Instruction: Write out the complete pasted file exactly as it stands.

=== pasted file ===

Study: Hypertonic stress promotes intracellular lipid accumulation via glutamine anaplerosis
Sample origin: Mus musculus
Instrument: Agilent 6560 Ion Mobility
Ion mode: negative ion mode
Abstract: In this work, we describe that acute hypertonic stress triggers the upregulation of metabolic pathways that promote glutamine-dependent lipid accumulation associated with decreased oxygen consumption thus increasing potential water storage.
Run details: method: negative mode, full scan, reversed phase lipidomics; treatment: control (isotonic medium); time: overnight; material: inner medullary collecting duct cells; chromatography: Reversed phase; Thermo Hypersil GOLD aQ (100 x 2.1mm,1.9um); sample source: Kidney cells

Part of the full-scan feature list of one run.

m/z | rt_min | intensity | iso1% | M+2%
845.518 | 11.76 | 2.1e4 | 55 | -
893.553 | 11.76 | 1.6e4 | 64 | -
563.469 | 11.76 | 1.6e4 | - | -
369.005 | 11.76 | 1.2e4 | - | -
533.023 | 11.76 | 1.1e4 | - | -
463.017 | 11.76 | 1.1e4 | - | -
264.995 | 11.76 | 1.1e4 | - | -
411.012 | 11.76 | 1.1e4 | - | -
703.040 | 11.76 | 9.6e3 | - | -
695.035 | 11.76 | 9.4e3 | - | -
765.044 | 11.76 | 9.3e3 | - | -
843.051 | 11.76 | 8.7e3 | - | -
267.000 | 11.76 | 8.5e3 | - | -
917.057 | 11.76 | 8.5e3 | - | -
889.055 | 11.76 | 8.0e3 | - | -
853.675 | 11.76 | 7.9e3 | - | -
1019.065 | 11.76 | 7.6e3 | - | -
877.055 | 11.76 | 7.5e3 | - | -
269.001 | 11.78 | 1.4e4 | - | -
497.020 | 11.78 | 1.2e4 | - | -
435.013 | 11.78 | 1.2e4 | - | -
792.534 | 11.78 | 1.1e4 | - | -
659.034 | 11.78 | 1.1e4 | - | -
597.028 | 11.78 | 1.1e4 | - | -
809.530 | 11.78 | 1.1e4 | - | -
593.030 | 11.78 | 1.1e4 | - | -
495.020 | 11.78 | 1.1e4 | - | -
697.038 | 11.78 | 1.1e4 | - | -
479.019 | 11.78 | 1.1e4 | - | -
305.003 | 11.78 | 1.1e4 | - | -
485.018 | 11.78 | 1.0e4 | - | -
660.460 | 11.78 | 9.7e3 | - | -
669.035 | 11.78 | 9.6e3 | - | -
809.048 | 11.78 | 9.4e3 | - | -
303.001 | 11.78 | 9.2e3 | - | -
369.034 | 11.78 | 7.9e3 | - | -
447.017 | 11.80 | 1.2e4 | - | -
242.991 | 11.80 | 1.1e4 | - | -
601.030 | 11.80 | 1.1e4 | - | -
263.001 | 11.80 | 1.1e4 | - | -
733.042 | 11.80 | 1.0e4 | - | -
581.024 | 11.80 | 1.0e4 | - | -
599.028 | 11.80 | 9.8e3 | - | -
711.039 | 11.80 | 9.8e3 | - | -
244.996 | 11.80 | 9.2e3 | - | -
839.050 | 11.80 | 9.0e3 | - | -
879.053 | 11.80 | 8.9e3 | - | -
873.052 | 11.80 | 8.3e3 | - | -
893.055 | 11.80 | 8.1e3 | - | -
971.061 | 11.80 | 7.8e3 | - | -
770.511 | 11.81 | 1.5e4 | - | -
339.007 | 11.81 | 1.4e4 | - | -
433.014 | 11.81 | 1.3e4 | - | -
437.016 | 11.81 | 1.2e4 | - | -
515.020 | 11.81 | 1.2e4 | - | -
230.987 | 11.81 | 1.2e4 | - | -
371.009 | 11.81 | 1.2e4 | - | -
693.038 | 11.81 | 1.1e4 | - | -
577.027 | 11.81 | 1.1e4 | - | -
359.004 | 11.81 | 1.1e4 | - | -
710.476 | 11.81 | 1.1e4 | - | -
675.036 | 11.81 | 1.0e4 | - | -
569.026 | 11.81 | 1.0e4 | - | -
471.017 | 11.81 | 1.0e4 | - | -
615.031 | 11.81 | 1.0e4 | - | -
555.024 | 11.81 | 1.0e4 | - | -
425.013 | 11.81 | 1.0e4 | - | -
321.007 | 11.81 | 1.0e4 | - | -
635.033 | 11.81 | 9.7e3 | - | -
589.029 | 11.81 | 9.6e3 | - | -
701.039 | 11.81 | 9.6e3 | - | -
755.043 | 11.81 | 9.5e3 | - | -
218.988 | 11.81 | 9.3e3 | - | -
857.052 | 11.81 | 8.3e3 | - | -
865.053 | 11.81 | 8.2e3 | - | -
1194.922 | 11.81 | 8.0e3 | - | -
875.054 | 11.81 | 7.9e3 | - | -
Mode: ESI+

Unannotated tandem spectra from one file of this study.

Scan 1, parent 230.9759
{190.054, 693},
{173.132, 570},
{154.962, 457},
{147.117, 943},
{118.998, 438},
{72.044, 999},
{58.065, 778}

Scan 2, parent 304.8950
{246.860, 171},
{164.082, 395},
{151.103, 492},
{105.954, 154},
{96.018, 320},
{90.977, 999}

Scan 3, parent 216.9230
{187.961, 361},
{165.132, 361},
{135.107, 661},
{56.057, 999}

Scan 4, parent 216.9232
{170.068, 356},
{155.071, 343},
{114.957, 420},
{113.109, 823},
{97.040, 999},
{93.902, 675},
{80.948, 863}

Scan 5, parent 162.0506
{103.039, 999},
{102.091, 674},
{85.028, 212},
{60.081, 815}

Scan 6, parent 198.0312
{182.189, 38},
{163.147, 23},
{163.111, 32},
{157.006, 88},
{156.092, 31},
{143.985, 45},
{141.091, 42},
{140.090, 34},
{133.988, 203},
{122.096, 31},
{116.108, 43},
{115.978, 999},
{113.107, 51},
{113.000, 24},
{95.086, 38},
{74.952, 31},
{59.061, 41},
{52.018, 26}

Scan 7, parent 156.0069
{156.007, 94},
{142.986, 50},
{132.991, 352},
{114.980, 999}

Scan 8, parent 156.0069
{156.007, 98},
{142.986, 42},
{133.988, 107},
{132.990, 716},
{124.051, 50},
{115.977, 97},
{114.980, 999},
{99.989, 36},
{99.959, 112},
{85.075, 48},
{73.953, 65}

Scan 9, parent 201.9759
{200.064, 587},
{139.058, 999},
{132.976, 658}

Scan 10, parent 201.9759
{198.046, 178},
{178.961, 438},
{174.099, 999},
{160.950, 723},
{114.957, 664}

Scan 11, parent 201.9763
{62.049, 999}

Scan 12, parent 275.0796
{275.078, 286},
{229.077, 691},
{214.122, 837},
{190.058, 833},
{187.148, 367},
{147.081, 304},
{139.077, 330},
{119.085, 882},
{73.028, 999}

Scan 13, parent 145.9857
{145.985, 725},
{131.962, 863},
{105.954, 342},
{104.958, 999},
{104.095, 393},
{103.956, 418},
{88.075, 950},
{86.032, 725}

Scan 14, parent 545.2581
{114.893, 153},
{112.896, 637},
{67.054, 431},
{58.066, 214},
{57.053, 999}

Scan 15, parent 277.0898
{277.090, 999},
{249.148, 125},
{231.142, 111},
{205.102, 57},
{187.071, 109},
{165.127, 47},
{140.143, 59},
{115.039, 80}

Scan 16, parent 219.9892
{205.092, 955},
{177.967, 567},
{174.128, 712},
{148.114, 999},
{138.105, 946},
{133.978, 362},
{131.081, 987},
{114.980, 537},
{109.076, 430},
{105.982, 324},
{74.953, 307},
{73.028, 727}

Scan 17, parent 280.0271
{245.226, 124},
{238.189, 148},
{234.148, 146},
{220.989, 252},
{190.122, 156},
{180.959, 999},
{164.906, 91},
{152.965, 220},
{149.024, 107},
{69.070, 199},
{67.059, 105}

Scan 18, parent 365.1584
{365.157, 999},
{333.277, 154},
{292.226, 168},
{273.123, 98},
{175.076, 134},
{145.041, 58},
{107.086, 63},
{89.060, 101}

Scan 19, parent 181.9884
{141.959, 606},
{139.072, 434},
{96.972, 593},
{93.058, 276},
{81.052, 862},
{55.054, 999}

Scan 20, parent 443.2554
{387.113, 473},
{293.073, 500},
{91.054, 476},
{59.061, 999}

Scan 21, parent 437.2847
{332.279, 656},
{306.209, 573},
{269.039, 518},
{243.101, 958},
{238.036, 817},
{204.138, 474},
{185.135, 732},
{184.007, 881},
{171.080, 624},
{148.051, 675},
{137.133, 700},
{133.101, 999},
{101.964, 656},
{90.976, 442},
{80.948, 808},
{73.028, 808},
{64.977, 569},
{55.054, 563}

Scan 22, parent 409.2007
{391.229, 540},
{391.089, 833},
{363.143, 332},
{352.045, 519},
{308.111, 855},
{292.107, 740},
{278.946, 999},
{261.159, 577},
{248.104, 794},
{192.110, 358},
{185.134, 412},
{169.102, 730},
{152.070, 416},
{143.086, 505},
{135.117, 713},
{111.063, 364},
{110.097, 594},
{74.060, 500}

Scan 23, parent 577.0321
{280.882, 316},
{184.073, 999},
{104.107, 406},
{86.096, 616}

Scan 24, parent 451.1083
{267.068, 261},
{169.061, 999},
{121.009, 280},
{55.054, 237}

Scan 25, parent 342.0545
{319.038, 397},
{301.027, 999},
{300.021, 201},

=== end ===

Study: Hypertonic stress promotes intracellular lipid accumulation via glutamine anaplerosis
Sample origin: Mus musculus
Instrument: Agilent 6560 Ion Mobility
Ion mode: negative ion mode
Abstract: In this work, we describe that acute hypertonic stress triggers the upregulation of metabolic pathways that promote glutamine-dependent lipid accumulation associated with decreased oxygen consumption thus increasing potential water storage.
Run details: method: negative mode, full scan, reversed phase lipidomics; treatment: control (isotonic medium); time: overnight; material: inner medullary collecting duct cells; chromatography: Reversed phase; Thermo Hypersil GOLD aQ (100 x 2.1mm,1.9um); sample source: Kidney cells

Part of the full-scan feature list of one run.

m/z | rt_min | intensity | iso1% | M+2%
845.518 | 11.76 | 2.1e4 | 55 | -
893.553 | 11.76 | 1.6e4 | 64 | -
563.469 | 11.76 | 1.6e4 | - | -
369.005 | 11.76 | 1.2e4 | - | -
533.023 | 11.76 | 1.1e4 | - | -
463.017 | 11.76 | 1.1e4 | - | -
264.995 | 11.76 | 1.1e4 | - | -
411.012 | 11.76 | 1.1e4 | - | -
703.040 | 11.76 | 9.6e3 | - | -
695.035 | 11.76 | 9.4e3 | - | -
765.044 | 11.76 | 9.3e3 | - | -
843.051 | 11.76 | 8.7e3 | - | -
267.000 | 11.76 | 8.5e3 | - | -
917.057 | 11.76 | 8.5e3 | - | -
889.055 | 11.76 | 8.0e3 | - | -
853.675 | 11.76 | 7.9e3 | - | -
1019.065 | 11.76 | 7.6e3 | - | -
877.055 | 11.76 | 7.5e3 | - | -
269.001 | 11.78 | 1.4e4 | - | -
497.020 | 11.78 | 1.2e4 | - | -
435.013 | 11.78 | 1.2e4 | - | -
792.534 | 11.78 | 1.1e4 | - | -
659.034 | 11.78 | 1.1e4 | - | -
597.028 | 11.78 | 1.1e4 | - | -
809.530 | 11.78 | 1.1e4 | - | -
593.030 | 11.78 | 1.1e4 | - | -
495.020 | 11.78 | 1.1e4 | - | -
697.038 | 11.78 | 1.1e4 | - | -
479.019 | 11.78 | 1.1e4 | - | -
305.003 | 11.78 | 1.1e4 | - | -
485.018 | 11.78 | 1.0e4 | - | -
660.460 | 11.78 | 9.7e3 | - | -
669.035 | 11.78 | 9.6e3 | - | -
809.048 | 11.78 | 9.4e3 | - | -
303.001 | 11.78 | 9.2e3 | - | -
369.034 | 11.78 | 7.9e3 | - | -
447.017 | 11.80 | 1.2e4 | - | -
242.991 | 11.80 | 1.1e4 | - | -
601.030 | 11.80 | 1.1e4 | - | -
263.001 | 11.80 | 1.1e4 | - | -
733.042 | 11.80 | 1.0e4 | - | -
581.024 | 11.80 | 1.0e4 | - | -
599.028 | 11.80 | 9.8e3 | - | -
711.039 | 11.80 | 9.8e3 | - | -
244.996 | 11.80 | 9.2e3 | - | -
839.050 | 11.80 | 9.0e3 | - | -
879.053 | 11.80 | 8.9e3 | - | -
873.052 | 11.80 | 8.3e3 | - | -
893.055 | 11.80 | 8.1e3 | - | -
971.061 | 11.80 | 7.8e3 | - | -
770.511 | 11.81 | 1.5e4 | - | -
339.007 | 11.81 | 1.4e4 | - | -
433.014 | 11.81 | 1.3e4 | - | -
437.016 | 11.81 | 1.2e4 | - | -
515.020 | 11.81 | 1.2e4 | - | -
230.987 | 11.81 | 1.2e4 | - | -
371.009 | 11.81 | 1.2e4 | - | -
693.038 | 11.81 | 1.1e4 | - | -
577.027 | 11.81 | 1.1e4 | - | -
359.004 | 11.81 | 1.1e4 | - | -
710.476 | 11.81 | 1.1e4 | - | -
675.036 | 11.81 | 1.0e4 | - | -
569.026 | 11.81 | 1.0e4 | - | -
471.017 | 11.81 | 1.0e4 | - | -
615.031 | 11.81 | 1.0e4 | - | -
555.024 | 11.81 | 1.0e4 | - | -
425.013 | 11.81 | 1.0e4 | - | -
321.007 | 11.81 | 1.0e4 | - | -
635.033 | 11.81 | 9.7e3 | - | -
589.029 | 11.81 | 9.6e3 | - | -
701.039 | 11.81 | 9.6e3 | - | -
755.043 | 11.81 | 9.5e3 | - | -
218.988 | 11.81 | 9.3e3 | - | -
857.052 | 11.81 | 8.3e3 | - | -
865.053 | 11.81 | 8.2e3 | - | -
1194.922 | 11.81 | 8.0e3 | - | -
875.054 | 11.81 | 7.9e3 | - | -
Mode: ESI+

Unannotated tandem spectra from one file of this study.

Scan 1, parent 230.9759
{190.054, 693},
{173.132, 570},
{154.962, 457},
{147.117, 943},
{118.998, 438},
{72.044, 999},
{58.065, 778}

Scan 2, parent 304.8950
{246.860, 171},
{164.082, 395},
{151.103, 492},
{105.954, 154},
{96.018, 320},
{90.977, 999}

Scan 3, parent 216.9230
{187.961, 361},
{165.132, 361},
{135.107, 661},
{56.057, 999}

Scan 4, parent 216.9232
{170.068, 356},
{155.071, 343},
{114.957, 420},
{113.109, 823},
{97.040, 999},
{93.902, 675},
{80.948, 863}

Scan 5, parent 162.0506
{103.039, 999},
{102.091, 674},
{85.028, 212},
{60.081, 815}

Scan 6, parent 198.0312
{182.189, 38},
{163.147, 23},
{163.111, 32},
{157.006, 88},
{156.092, 31},
{143.985, 45},
{141.091, 42},
{140.090, 34},
{133.988, 203},
{122.096, 31},
{116.108, 43},
{115.978, 999},
{113.107, 51},
{113.000, 24},
{95.086, 38},
{74.952, 31},
{59.061, 41},
{52.018, 26}

Scan 7, parent 156.0069
{156.007, 94},
{142.986, 50},
{132.991, 352},
{114.980, 999}

Scan 8, parent 156.0069
{156.007, 98},
{142.986, 42},
{133.988, 107},
{132.990, 716},
{124.051, 50},
{115.977, 97},
{114.980, 999},
{99.989, 36},
{99.959, 112},
{85.075, 48},
{73.953, 65}

Scan 9, parent 201.9759
{200.064, 587},
{139.058, 999},
{132.976, 658}

Scan 10, parent 201.9759
{198.046, 178},
{178.961, 438},
{174.099, 999},
{160.950, 723},
{114.957, 664}

Scan 11, parent 201.9763
{62.049, 999}

Scan 12, parent 275.0796
{275.078, 286},
{229.077, 691},
{214.122, 837},
{190.058, 833},
{187.148, 367},
{147.081, 304},
{139.077, 330},
{119.085, 882},
{73.028, 999}

Scan 13, parent 145.9857
{145.985, 725},
{131.962, 863},
{105.954, 342},
{104.958, 999},
{104.095, 393},
{103.956, 418},
{88.075, 950},
{86.032, 725}

Scan 14, parent 545.2581
{114.893, 153},
{112.896, 637},
{67.054, 431},
{58.066, 214},
{57.053, 999}

Scan 15, parent 277.0898
{277.090, 999},
{249.148, 125},
{231.142, 111},
{205.102, 57},
{187.071, 109},
{165.127, 47},
{140.143, 59},
{115.039, 80}

Scan 16, parent 219.9892
{205.092, 955},
{177.967, 567},
{174.128, 712},
{148.114, 999},
{138.105, 946},
{133.978, 362},
{131.081, 987},
{114.980, 537},
{109.076, 430},
{105.982, 324},
{74.953, 307},
{73.028, 727}

Scan 17, parent 280.0271
{245.226, 124},
{238.189, 148},
{234.148, 146},
{220.989, 252},
{190.122, 156},
{180.959, 999},
{164.906, 91},
{152.965, 220},
{149.024, 107},
{69.070, 199},
{67.059, 105}

Scan 18, parent 365.1584
{365.157, 999},
{333.277, 154},
{292.226, 168},
{273.123, 98},
{175.076, 134},
{145.041, 58},
{107.086, 63},
{89.060, 101}

Scan 19, parent 181.9884
{141.959, 606},
{139.072, 434},
{96.972, 593},
{93.058, 276},
{81.052, 862},
{55.054, 999}

Scan 20, parent 443.2554
{387.113, 473},
{293.073, 500},
{91.054, 476},
{59.061, 999}

Scan 21, parent 437.2847
{332.279, 656},
{306.209, 573},
{269.039, 518},
{243.101, 958},
{238.036, 817},
{204.138, 474},
{185.135, 732},
{184.007, 881},
{171.080, 624},
{148.051, 675},
{137.133, 700},
{133.101, 999},
{101.964, 656},
{90.976, 442},
{80.948, 808},
{73.028, 808},
{64.977, 569},
{55.054, 563}

Scan 22, parent 409.2007
{391.229, 540},
{391.089, 833},
{363.143, 332},
{352.045, 519},
{308.111, 855},
{292.107, 740},
{278.946, 999},
{261.159, 577},
{248.104, 794},
{192.110, 358},
{185.134, 412},
{169.102, 730},
{152.070, 416},
{143.086, 505},
{135.117, 713},
{111.063, 364},
{110.097, 594},
{74.060, 500}

Scan 23, parent 577.0321
{280.882, 316},
{184.073, 999},
{104.107, 406},
{86.096, 616}

Scan 24, parent 451.1083
{267.068, 261},
{169.061, 999},
{121.009, 280},
{55.054, 237}

Scan 25, parent 342.0545
{319.038, 397},
{301.027, 999},
{300.021, 201},